Six gastric specimens were obtained by endoscopic biopsy of the IM lesion. Two of these specimens were fixed in 10% buffered formalin, embedded in paraffin and sectioned, and then one was stained with hematoxylineosin (H & E) and/or WarthinStarry silver stain for detecting H. pylori. The other specimens were stained using the high-iron diamine (HID)/alcian blue (AB) technique to differentiate acidic mucin into sialomucins (blue) and sulfomucins (brown-black)11). The other two specimens were used to detect telomerase activity. One set of gastric tissue from the antrum and body was obtained and used for the Campylobacter Like Organism (CLO) test and monitored for color changes for up to 24 h at room temperature.

2) Grading of intestinal metaplasia

Endoscopic grades were classified according to the degree and pattern of mucosal elevation: I, granular; II, nodular; III, irregular or confluent. The extent of IM, as assessed endoscopically, was graded as follows: I, confined to antrum; II, extending to lower body; III, extending to upper body and fundus. Histologic grading is classified by HID/AB and H&E staining. Metaplastic lesions were classified into three subtypes: type I, complete IM characterized as resembling the normal intestinal epithelium; type II, incomplete IM expressing sialomucins but not sulfomucin; and type III, incomplete IM expressing sulfomucins. If IM of more than one subtype was present in a given sample, the case was assigned to the least mature subtype, as proposed previously2).

3) Telomerase assay

Protein extracts were obtained and a telomerase activity assay was performed as described previously12). One to three milliliters of tissue extract (1–50 μg of total protein) was subjected to a modified, semiquantitative telomeric repeat amplification protocol, which included an internal telomerase assay standard13). A polymerase chain reaction (PCR) was performed using a thermal cycler (DNA engine: Peltier thermal cycler, MJ Research, Waltham, Mass., USA) using primer elongation at 25°C for 10 min and inactivation at 94°C for 5 min. Thirty-three PCR cycles were performed which consisted of 94°C for 30 s, 50°C for 30 s and 72°C for 90 s. After hybridization using digoxin and a telomeric repeat sequence, the absorbancy was measured at 450 nm by a microtiter plate (ELISA) reader. Negative and positive controls were read using a PCR ELISA kit (TeloTAGGG Telomerase PCR ELISAPLUS, Roche, Nutley, N.J., USA). The final value was obtained by subtraction of the mean of the absorbance readings of the negative controls from the absorbance readings of the samples (i.e., AsAs.o). Samples are considered as telomerase-positive if the difference in absorbance (A) is higher than two times the background activity. Quantification of telomerase activity was determined as the relative telomerase activity using a formula provided in the PCR ELISA kit.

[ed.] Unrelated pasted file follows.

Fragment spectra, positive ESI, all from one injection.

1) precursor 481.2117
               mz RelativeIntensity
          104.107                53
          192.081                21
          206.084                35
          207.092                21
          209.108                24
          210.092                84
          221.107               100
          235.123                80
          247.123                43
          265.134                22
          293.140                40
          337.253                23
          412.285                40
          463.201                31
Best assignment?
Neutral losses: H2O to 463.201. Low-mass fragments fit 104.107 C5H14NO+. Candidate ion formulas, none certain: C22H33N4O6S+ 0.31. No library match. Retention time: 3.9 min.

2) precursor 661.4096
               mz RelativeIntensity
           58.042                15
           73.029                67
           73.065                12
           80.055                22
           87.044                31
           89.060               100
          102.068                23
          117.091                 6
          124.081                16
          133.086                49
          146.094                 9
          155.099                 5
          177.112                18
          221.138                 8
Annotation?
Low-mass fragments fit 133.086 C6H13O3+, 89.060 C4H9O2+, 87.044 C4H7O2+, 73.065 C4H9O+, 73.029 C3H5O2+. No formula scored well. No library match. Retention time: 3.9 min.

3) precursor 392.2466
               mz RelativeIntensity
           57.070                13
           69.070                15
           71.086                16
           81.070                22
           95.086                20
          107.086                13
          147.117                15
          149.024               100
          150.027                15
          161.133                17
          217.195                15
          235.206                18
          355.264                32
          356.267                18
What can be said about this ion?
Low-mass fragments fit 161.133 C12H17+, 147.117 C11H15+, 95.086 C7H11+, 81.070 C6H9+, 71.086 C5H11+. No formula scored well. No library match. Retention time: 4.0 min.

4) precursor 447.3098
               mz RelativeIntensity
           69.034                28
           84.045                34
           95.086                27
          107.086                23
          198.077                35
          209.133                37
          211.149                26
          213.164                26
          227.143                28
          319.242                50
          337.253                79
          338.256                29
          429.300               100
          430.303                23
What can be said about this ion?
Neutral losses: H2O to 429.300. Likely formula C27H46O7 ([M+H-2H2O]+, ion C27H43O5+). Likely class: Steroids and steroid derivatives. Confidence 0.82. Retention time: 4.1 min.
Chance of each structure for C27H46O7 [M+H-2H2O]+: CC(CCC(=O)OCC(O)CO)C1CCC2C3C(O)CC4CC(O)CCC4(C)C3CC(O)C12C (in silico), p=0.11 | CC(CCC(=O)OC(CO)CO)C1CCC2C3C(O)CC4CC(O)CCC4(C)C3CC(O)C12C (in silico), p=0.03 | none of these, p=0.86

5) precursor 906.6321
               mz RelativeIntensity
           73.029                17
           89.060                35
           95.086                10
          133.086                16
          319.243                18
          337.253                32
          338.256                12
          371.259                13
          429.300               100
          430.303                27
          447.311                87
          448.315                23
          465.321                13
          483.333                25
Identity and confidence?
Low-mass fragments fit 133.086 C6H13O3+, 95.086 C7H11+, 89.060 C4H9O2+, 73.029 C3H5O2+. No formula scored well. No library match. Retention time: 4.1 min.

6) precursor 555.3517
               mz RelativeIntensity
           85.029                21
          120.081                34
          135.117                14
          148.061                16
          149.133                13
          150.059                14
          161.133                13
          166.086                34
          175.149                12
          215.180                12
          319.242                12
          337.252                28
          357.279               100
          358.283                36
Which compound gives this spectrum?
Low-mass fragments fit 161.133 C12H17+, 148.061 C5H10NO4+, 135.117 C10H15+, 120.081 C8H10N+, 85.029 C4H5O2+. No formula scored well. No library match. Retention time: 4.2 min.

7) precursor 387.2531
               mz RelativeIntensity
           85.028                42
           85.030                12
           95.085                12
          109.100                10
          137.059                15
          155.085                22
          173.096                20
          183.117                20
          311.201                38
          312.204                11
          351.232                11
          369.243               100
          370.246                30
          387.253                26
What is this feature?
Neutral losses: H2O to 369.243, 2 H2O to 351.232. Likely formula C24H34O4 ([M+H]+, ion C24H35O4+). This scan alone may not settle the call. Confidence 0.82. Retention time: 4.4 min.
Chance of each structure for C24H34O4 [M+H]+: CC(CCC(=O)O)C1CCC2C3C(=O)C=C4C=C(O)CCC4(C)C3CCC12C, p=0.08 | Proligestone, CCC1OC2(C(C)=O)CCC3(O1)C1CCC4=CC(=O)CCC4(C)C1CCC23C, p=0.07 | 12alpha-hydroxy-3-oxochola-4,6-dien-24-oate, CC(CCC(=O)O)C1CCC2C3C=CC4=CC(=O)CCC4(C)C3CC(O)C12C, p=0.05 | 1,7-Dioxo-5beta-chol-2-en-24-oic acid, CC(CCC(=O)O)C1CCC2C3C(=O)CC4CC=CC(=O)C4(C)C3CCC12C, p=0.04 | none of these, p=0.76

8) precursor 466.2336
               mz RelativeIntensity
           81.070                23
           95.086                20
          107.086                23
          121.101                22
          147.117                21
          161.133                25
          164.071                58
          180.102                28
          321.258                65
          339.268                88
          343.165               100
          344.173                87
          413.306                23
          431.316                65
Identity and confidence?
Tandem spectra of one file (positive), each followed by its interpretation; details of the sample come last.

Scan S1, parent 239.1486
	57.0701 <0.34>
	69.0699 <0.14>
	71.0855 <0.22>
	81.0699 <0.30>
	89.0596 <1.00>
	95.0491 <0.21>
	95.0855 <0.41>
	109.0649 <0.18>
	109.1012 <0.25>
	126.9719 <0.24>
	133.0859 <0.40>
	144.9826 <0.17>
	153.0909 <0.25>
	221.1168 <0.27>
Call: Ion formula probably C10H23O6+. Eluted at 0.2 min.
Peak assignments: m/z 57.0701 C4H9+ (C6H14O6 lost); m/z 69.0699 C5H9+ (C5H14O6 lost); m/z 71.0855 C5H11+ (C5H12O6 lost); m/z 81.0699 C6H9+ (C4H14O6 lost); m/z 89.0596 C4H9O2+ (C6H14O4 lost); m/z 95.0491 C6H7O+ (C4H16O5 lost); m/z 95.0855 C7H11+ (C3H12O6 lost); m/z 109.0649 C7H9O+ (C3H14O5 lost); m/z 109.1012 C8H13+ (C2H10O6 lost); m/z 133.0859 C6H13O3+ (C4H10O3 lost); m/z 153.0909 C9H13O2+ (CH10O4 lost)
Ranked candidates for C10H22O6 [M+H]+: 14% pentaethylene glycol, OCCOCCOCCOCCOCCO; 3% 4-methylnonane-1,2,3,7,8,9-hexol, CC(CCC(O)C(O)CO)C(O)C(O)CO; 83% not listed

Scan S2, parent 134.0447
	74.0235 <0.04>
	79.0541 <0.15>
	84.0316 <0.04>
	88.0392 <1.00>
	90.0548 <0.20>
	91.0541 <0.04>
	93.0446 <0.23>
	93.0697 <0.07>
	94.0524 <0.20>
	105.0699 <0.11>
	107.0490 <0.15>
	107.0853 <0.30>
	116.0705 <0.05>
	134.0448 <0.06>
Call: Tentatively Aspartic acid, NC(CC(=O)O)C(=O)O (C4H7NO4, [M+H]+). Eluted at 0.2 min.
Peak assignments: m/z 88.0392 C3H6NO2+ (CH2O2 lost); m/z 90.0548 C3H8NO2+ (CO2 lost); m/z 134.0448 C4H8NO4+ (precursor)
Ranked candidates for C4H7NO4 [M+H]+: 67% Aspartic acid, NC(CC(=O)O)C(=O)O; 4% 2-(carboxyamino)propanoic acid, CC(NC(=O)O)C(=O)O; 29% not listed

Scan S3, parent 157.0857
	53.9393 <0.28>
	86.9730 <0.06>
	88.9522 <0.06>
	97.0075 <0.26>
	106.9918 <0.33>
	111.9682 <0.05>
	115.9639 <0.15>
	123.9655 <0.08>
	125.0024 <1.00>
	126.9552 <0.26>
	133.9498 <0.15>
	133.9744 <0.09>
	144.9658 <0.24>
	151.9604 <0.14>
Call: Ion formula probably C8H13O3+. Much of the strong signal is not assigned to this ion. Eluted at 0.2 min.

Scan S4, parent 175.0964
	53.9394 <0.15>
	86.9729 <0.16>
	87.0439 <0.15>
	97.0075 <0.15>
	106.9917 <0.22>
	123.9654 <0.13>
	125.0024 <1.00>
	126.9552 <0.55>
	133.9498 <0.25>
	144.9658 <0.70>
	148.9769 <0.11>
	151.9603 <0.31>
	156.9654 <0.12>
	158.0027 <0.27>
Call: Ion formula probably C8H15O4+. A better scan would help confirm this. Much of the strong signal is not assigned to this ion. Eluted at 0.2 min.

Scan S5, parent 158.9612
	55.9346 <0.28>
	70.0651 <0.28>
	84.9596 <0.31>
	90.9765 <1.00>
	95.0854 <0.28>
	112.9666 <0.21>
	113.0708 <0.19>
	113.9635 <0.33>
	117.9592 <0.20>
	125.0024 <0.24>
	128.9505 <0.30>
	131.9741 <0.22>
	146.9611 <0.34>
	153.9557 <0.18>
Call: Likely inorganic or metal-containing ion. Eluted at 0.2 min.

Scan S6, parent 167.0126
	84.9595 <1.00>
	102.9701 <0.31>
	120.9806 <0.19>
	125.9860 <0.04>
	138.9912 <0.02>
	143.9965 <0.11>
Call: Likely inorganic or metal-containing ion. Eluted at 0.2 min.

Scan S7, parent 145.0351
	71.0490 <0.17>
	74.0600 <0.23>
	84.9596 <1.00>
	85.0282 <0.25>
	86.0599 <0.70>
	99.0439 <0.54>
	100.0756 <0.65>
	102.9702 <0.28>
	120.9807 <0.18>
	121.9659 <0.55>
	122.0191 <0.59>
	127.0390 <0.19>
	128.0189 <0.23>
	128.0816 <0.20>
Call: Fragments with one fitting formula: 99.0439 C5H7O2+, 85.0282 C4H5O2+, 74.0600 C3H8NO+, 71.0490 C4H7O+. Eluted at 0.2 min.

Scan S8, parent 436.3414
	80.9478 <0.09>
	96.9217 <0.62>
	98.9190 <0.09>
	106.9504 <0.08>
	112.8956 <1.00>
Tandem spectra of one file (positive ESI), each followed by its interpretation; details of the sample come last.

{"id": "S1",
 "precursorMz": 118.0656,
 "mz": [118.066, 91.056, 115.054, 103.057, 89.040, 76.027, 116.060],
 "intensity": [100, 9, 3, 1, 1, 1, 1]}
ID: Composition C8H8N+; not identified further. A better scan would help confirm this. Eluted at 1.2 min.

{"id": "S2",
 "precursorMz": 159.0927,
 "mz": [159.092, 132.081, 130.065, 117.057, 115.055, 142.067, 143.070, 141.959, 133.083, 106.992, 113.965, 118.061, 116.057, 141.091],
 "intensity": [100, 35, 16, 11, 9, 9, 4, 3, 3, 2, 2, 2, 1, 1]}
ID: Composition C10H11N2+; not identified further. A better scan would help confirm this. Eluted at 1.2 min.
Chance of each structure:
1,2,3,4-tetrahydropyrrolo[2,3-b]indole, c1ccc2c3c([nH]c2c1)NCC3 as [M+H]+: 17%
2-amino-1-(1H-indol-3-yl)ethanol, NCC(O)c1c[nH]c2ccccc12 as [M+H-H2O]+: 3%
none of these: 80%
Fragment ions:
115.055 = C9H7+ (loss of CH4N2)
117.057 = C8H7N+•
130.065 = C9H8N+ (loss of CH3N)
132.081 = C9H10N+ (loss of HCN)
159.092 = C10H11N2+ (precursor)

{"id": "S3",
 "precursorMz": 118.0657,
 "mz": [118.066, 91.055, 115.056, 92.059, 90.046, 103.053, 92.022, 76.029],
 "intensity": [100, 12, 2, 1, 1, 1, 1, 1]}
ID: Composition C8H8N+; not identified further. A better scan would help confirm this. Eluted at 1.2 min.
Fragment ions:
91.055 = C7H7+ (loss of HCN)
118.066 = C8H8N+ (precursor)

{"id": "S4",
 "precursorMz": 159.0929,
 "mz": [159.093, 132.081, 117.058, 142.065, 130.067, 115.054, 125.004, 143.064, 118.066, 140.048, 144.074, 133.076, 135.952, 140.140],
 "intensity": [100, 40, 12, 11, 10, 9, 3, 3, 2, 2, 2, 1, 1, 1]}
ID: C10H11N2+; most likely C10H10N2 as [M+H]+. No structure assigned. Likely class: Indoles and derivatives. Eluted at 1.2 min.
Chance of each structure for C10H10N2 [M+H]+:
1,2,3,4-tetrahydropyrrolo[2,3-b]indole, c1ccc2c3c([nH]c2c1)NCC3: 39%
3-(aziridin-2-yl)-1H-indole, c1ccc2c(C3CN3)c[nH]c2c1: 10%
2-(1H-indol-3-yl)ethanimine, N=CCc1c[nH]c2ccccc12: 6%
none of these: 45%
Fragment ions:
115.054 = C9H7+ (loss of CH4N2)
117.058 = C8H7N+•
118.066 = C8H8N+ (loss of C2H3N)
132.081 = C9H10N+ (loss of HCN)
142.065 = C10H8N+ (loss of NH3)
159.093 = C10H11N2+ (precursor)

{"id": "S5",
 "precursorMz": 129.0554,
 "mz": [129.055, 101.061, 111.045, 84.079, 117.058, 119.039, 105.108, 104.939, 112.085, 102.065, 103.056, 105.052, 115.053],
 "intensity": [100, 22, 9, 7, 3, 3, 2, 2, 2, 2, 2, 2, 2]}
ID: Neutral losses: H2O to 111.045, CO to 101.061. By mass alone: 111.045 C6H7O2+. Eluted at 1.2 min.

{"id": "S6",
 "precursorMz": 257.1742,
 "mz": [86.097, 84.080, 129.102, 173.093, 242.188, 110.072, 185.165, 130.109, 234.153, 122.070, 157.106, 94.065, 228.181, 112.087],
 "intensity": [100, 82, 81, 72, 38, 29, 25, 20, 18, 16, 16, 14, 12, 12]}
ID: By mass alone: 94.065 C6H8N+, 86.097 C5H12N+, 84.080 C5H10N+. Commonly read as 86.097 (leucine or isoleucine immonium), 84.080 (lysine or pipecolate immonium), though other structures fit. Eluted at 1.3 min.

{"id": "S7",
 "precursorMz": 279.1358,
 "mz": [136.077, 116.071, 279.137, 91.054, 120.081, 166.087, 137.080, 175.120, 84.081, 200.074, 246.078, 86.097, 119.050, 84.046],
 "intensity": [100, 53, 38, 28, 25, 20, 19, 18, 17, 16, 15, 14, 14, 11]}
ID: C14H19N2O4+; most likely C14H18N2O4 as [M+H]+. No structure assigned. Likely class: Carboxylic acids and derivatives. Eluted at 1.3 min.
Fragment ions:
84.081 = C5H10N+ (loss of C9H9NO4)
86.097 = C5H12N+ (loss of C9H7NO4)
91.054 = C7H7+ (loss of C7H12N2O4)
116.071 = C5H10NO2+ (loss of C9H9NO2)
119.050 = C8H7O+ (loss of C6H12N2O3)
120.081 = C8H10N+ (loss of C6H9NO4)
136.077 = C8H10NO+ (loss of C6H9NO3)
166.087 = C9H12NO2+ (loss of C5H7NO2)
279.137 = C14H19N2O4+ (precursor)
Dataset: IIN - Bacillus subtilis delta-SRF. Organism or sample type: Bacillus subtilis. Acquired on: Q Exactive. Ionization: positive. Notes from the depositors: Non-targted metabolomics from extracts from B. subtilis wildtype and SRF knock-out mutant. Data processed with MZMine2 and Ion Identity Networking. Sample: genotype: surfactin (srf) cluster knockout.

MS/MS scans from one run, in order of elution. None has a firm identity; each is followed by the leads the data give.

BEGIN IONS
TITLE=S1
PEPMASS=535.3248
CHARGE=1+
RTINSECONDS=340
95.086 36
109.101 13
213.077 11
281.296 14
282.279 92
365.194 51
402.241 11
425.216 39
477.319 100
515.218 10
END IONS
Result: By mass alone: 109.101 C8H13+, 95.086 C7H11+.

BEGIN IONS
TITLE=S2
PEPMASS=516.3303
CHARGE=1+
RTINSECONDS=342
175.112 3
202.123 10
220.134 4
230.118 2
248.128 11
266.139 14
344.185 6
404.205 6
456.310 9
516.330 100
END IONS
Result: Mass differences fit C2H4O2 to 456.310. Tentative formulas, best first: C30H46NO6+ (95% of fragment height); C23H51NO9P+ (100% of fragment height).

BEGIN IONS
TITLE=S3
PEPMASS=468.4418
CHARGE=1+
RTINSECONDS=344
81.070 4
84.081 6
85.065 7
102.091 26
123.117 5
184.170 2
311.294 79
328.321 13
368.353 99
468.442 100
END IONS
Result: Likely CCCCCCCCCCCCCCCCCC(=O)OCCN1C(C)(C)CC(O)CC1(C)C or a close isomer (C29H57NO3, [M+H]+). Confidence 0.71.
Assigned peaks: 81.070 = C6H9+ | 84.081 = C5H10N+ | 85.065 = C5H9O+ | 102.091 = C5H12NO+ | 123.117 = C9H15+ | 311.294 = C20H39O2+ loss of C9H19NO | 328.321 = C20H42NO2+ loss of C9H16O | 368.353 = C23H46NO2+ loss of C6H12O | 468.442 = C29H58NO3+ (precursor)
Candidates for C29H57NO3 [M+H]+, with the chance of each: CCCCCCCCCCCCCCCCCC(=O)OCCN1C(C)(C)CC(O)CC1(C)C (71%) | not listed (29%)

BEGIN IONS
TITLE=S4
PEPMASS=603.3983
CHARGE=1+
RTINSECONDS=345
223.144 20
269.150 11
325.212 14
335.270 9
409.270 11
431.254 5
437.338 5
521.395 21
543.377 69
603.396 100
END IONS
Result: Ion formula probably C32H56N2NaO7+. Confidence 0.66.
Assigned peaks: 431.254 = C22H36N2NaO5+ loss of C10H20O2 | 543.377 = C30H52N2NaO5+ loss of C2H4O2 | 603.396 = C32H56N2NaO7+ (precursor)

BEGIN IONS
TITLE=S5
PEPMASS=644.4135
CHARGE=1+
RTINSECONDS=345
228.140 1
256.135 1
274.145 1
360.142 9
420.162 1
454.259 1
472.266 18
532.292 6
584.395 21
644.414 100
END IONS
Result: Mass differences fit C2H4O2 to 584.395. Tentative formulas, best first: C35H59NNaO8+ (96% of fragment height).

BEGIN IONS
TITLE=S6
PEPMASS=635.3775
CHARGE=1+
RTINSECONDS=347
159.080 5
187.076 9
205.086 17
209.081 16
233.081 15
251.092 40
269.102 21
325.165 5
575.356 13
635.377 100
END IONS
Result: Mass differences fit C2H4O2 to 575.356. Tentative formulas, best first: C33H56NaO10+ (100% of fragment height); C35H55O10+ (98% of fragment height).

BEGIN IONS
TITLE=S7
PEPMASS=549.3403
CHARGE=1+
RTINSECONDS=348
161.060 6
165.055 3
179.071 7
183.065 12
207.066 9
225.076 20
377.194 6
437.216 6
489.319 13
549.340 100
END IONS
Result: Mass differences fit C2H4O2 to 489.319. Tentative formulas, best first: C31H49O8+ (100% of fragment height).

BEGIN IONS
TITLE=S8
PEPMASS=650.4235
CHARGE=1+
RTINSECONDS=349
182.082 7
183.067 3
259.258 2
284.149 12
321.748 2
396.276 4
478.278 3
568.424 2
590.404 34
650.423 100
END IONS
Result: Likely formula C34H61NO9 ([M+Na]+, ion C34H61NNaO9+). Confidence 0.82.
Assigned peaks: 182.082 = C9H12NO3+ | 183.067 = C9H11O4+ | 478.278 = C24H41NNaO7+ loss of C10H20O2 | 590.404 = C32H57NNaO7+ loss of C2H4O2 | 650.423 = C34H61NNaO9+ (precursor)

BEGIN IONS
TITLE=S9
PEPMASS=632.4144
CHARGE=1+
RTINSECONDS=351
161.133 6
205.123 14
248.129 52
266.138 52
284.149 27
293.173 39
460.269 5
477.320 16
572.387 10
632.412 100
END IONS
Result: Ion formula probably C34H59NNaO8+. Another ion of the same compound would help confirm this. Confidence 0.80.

4) H. pylori eradication and follow-up

The H. pylori eradication regimen was administrated to 15 patients with H. pylori infection for 2 weeks as 20 mg omeprazole, 1000 mg amoxicillin and clarithromycin 500 mg twice per day. Four months later we performed endoscopic, histologic, and biochemical evaluations.

5) Statistical analysis

Statistical analysis was performed using the Stata program (Release 5.0; Stata, College Station, Texas, USA). The chi-square or Fishers exact test was utilized to analyze differences in the proportions of H. pylori infection status or telomerase activity in the endoscopic and histologic findings. The Wilcoxon signed rank test was utilized when comparing paired samples, p values less than 0.05 were considered to be statistically significant.


1) General profiles

The mean (SD) age of the subjects was 52.2 (11.1) years and 29 (67.4%) of them were male. The nodular pattern and grade-III extent was prevalent (24, 55.8%; 20, 46.5%; respectively) in the endoscopic findings. The prevalence of subtype II (21, 44.8%) and mild grade (18, 41.9%) was highest in histologic findings. Thirty-four (79.1%) patients showed H. pylori infection and eight (18.6%) had elevated telomerase activity (Table 1).

2) Clinical features and H.pylori infection

The granular type was significantly higher in H. pylori infection (11, 32.4% vs 0, 0%, p=0.03) and the increase in grade-I extent was borderline significant (9, 26.5% vs 0, 0% p=0.076) in endoscopic findings. However, H. pylori infection rates were not significantly different according to histologic subtype (p=0.473) or severity (p=0.704) (Table 2).

3) Clinical features and telomerase activity